Towards a history of convict labour in the nineteenth century Cape


1 May 2013


Volume 1 – Number 3

How to cite

Nigel Penn



From the 1840s onwards an extensive and well-regulated system of convict labour was instituted in the Cape Colony of South Africa. At the time, the system was lauded for both its material achievements – the building of roads and mountain passes – and its reformative and rehabilitative influence on indigenous criminals. This article seeks to explain that the system had its origins in penal experiments in Australia, rather than Cape conditions. It also seeks to sketch a historiographical approach to writing a history of the convict experience within a system marked by tremendous diversity amongst the convict population and by disparate conditions across time and space.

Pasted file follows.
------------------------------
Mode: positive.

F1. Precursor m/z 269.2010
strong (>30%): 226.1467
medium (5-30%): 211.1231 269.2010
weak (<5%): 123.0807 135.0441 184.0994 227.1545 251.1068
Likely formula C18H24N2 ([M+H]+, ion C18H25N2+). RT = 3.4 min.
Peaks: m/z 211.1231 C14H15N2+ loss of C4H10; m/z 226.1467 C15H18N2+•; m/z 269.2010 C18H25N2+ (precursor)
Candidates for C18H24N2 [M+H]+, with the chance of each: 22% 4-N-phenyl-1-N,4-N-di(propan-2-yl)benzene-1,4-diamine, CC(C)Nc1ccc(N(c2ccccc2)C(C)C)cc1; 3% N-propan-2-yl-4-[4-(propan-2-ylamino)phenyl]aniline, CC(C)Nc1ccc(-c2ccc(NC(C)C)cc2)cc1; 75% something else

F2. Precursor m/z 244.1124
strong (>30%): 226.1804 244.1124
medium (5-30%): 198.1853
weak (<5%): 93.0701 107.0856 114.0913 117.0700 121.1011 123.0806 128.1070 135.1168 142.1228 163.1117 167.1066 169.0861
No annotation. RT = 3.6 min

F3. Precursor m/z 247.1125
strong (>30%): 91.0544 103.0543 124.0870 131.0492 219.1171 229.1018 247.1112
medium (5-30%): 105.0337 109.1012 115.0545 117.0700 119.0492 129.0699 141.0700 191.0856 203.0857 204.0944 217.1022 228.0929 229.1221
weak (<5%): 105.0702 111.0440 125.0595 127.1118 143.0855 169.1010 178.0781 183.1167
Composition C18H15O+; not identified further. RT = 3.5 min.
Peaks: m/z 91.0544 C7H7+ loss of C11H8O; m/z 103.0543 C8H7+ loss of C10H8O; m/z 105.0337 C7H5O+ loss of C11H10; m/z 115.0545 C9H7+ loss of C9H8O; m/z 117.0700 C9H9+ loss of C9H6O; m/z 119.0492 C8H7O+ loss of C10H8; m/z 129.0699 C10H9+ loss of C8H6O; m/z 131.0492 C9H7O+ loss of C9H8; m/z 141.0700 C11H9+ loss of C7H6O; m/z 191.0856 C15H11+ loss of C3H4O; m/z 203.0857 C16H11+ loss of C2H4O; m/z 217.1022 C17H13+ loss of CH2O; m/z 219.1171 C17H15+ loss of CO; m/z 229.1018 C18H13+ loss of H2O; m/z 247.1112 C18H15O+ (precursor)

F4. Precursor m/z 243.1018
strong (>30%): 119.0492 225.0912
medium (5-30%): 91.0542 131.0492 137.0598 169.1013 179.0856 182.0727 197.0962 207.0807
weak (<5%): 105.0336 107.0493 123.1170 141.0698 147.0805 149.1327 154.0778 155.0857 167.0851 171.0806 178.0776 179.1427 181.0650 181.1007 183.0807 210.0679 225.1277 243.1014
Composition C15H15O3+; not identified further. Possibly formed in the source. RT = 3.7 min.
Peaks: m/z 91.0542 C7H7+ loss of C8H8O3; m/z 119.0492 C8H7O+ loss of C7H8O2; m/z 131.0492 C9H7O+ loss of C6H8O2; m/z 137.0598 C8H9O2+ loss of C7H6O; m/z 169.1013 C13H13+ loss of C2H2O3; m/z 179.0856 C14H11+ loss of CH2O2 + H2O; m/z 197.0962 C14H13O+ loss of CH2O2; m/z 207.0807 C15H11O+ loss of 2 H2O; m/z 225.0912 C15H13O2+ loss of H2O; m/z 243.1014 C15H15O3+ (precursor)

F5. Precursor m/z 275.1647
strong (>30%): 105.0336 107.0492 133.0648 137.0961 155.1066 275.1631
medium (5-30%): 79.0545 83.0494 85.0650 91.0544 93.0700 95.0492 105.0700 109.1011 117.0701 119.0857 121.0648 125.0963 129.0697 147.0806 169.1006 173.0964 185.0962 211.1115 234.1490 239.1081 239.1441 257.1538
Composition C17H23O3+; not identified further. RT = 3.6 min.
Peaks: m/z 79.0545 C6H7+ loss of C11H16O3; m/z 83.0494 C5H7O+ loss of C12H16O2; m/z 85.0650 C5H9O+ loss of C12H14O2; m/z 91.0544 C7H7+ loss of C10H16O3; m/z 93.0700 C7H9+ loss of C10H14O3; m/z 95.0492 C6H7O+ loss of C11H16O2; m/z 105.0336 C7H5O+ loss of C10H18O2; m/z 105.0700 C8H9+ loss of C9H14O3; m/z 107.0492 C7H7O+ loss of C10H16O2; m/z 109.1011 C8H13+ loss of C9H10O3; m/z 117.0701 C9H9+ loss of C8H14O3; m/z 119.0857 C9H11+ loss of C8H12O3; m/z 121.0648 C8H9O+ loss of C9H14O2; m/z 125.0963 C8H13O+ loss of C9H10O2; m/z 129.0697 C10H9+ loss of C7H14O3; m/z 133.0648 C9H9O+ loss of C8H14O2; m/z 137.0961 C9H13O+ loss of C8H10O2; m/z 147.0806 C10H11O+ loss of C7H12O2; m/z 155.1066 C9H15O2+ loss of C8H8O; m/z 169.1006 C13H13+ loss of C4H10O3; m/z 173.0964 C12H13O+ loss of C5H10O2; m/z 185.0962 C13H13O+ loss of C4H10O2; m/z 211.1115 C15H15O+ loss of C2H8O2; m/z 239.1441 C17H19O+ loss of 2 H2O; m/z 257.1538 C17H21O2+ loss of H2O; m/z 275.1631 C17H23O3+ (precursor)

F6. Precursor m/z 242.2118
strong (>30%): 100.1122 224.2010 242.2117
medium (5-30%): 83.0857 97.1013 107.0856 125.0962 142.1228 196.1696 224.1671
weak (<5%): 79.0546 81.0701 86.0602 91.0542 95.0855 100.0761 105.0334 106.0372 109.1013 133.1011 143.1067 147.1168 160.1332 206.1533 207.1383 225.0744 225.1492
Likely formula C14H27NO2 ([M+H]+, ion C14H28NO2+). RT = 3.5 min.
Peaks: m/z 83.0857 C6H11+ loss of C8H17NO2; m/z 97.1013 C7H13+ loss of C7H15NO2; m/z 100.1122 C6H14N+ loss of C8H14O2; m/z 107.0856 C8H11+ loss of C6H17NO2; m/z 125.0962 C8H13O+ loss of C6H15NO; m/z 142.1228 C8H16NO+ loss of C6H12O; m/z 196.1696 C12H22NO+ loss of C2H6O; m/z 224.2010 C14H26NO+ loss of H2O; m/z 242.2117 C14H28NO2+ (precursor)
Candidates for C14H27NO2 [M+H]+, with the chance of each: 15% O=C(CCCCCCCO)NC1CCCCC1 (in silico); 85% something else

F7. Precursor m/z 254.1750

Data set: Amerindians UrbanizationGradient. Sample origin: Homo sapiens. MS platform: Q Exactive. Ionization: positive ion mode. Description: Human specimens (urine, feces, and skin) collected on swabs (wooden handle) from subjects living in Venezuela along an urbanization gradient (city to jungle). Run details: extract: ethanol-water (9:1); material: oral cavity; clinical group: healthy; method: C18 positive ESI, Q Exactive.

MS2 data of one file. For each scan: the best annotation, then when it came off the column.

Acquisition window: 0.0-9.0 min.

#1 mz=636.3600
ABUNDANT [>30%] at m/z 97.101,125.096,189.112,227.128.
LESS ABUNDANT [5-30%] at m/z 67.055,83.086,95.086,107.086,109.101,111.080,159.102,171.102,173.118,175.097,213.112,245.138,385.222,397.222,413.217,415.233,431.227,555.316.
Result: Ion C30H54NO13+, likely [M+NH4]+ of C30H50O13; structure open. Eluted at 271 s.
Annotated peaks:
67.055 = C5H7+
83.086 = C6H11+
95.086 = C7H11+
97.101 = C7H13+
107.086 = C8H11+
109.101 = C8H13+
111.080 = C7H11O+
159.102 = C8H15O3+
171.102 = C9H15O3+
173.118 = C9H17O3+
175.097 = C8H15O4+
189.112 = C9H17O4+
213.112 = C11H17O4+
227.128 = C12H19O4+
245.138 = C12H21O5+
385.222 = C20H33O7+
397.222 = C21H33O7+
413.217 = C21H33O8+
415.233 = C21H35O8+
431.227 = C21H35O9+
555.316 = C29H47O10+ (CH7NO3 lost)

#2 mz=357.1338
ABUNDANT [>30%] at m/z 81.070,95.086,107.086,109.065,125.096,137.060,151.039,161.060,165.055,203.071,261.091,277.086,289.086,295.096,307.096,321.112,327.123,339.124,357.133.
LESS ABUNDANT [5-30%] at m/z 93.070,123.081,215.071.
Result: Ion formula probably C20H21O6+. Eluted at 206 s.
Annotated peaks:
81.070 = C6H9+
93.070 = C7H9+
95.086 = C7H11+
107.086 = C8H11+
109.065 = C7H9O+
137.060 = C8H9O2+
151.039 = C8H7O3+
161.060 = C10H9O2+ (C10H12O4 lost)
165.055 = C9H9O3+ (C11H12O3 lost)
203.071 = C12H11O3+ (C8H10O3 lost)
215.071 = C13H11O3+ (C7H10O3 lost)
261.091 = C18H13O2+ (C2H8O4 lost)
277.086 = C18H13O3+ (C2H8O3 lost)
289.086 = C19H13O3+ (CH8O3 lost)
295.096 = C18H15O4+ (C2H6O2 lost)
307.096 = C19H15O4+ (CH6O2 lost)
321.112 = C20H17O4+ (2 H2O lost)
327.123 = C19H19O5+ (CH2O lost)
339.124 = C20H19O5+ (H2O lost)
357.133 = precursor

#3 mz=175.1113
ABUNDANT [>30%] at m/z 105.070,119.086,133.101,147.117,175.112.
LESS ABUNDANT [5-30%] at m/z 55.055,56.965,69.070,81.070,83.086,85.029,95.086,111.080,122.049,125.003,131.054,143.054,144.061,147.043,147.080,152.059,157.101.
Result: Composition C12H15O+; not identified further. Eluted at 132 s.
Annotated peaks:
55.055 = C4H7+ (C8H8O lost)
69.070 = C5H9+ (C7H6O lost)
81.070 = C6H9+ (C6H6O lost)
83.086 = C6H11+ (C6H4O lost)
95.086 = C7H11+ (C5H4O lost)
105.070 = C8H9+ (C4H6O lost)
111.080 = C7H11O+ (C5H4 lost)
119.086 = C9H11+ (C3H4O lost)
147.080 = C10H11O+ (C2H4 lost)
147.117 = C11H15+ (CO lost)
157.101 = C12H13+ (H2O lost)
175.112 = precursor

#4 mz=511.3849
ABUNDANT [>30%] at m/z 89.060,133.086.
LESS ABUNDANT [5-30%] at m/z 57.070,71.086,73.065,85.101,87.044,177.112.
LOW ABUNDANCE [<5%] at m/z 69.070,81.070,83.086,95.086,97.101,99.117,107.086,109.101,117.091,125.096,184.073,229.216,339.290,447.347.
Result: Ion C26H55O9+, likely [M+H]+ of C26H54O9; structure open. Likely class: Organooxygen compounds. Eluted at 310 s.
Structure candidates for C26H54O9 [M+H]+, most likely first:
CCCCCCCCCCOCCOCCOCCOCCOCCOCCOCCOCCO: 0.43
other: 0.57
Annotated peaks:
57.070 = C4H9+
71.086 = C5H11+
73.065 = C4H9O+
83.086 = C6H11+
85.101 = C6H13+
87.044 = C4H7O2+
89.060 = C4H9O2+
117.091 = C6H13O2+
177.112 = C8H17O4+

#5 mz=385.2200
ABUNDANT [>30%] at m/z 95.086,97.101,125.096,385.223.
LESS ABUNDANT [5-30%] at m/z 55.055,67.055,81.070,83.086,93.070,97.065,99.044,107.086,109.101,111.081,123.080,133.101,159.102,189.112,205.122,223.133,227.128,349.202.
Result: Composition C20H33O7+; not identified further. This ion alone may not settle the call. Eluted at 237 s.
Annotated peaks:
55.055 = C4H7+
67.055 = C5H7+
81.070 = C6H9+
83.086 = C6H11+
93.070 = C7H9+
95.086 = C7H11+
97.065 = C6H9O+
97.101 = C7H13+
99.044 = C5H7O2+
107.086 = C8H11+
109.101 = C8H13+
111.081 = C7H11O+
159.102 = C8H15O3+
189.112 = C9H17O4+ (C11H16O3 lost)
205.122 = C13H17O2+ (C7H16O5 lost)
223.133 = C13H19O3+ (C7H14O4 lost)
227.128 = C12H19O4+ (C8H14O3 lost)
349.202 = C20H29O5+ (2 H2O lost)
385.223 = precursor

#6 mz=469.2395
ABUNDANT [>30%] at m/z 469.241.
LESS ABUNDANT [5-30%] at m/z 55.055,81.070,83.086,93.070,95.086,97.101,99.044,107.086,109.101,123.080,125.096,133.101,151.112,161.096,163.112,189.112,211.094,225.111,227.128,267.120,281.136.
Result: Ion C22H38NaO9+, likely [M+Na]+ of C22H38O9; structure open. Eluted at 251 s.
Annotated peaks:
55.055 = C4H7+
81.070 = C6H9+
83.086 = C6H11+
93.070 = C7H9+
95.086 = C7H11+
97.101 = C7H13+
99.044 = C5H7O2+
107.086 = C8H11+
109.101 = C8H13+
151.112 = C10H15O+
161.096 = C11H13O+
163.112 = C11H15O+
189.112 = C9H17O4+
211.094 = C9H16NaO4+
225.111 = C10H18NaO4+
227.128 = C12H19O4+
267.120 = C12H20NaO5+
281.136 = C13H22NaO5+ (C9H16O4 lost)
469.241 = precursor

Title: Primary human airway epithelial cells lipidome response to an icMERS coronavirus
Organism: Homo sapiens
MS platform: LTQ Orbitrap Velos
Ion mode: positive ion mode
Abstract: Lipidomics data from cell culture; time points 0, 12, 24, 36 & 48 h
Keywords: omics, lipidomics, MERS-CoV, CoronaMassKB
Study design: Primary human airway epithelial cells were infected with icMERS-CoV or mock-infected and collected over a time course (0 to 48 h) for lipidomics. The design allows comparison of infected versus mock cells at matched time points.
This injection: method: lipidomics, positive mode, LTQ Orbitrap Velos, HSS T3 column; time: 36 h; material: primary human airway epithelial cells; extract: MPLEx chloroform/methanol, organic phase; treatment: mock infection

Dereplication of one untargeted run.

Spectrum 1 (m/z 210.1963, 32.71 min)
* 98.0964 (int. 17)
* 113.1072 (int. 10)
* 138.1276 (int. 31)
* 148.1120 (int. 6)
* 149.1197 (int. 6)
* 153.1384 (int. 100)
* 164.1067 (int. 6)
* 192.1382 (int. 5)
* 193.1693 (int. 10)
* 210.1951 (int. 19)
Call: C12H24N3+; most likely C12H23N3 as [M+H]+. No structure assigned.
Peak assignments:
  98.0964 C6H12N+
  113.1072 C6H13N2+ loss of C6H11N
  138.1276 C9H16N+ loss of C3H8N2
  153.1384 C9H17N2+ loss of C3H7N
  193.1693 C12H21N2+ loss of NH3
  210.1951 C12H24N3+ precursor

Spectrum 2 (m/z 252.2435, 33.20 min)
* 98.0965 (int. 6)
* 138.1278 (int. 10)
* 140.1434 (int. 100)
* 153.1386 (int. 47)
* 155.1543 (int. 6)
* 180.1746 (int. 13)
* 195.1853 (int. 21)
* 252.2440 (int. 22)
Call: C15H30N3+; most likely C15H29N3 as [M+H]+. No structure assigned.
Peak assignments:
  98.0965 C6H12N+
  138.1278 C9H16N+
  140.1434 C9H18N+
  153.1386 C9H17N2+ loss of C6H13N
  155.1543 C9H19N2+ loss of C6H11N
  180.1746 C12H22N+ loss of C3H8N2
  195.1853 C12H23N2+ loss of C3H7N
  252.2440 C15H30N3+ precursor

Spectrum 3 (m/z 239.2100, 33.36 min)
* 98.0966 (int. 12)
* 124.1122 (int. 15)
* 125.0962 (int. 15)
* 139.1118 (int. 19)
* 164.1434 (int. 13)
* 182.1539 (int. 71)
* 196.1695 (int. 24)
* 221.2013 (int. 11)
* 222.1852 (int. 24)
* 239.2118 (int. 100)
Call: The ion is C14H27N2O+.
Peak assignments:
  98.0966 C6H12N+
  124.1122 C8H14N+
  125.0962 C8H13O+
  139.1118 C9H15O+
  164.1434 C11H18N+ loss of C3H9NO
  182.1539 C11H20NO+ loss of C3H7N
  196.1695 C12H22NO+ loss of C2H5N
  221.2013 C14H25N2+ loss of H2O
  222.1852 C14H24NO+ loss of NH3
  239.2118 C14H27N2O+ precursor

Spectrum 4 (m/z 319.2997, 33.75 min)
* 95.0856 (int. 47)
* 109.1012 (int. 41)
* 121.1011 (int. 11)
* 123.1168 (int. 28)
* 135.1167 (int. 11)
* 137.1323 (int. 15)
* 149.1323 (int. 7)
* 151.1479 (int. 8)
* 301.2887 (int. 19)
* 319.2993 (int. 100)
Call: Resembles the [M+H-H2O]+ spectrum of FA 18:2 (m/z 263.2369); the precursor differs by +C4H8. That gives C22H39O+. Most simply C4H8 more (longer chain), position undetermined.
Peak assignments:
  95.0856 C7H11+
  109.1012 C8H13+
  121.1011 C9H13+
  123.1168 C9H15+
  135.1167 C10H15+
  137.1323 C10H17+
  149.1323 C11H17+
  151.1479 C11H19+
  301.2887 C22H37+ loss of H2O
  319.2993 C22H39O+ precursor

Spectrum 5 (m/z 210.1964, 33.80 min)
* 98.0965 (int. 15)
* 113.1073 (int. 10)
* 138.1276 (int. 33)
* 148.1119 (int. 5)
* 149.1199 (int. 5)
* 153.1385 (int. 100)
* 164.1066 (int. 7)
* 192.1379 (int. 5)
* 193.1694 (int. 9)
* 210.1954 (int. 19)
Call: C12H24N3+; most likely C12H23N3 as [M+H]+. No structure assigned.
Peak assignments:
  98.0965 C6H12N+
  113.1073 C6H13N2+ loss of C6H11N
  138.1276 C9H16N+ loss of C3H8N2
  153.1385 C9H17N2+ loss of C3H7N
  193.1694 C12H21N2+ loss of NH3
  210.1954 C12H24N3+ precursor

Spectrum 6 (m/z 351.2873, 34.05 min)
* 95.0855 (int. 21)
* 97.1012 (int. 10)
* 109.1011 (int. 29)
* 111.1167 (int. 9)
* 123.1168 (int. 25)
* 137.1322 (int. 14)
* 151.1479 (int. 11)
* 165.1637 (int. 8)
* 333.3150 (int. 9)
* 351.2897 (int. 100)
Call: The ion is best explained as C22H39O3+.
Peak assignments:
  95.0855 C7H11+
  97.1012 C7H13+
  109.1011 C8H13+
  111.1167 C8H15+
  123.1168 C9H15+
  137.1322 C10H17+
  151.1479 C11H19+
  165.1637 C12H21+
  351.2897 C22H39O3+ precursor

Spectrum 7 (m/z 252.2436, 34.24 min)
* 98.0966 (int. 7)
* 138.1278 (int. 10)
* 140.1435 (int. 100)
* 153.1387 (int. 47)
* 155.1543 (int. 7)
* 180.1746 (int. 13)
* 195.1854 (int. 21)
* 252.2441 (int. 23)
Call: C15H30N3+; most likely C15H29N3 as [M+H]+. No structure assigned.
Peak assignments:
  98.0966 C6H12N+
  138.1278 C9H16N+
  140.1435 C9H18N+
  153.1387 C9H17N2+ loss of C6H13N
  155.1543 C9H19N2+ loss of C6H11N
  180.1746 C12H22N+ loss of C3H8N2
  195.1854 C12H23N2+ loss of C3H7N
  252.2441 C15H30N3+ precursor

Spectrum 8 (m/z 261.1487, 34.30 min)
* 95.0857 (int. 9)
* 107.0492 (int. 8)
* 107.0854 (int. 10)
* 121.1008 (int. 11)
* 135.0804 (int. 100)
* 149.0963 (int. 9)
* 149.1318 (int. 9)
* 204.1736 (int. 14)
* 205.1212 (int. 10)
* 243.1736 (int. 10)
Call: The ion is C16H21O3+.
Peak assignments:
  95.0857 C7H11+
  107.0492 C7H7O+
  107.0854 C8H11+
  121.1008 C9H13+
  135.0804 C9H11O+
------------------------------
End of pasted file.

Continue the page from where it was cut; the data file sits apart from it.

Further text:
Convict labour, Cape Colony of South Africa, Australia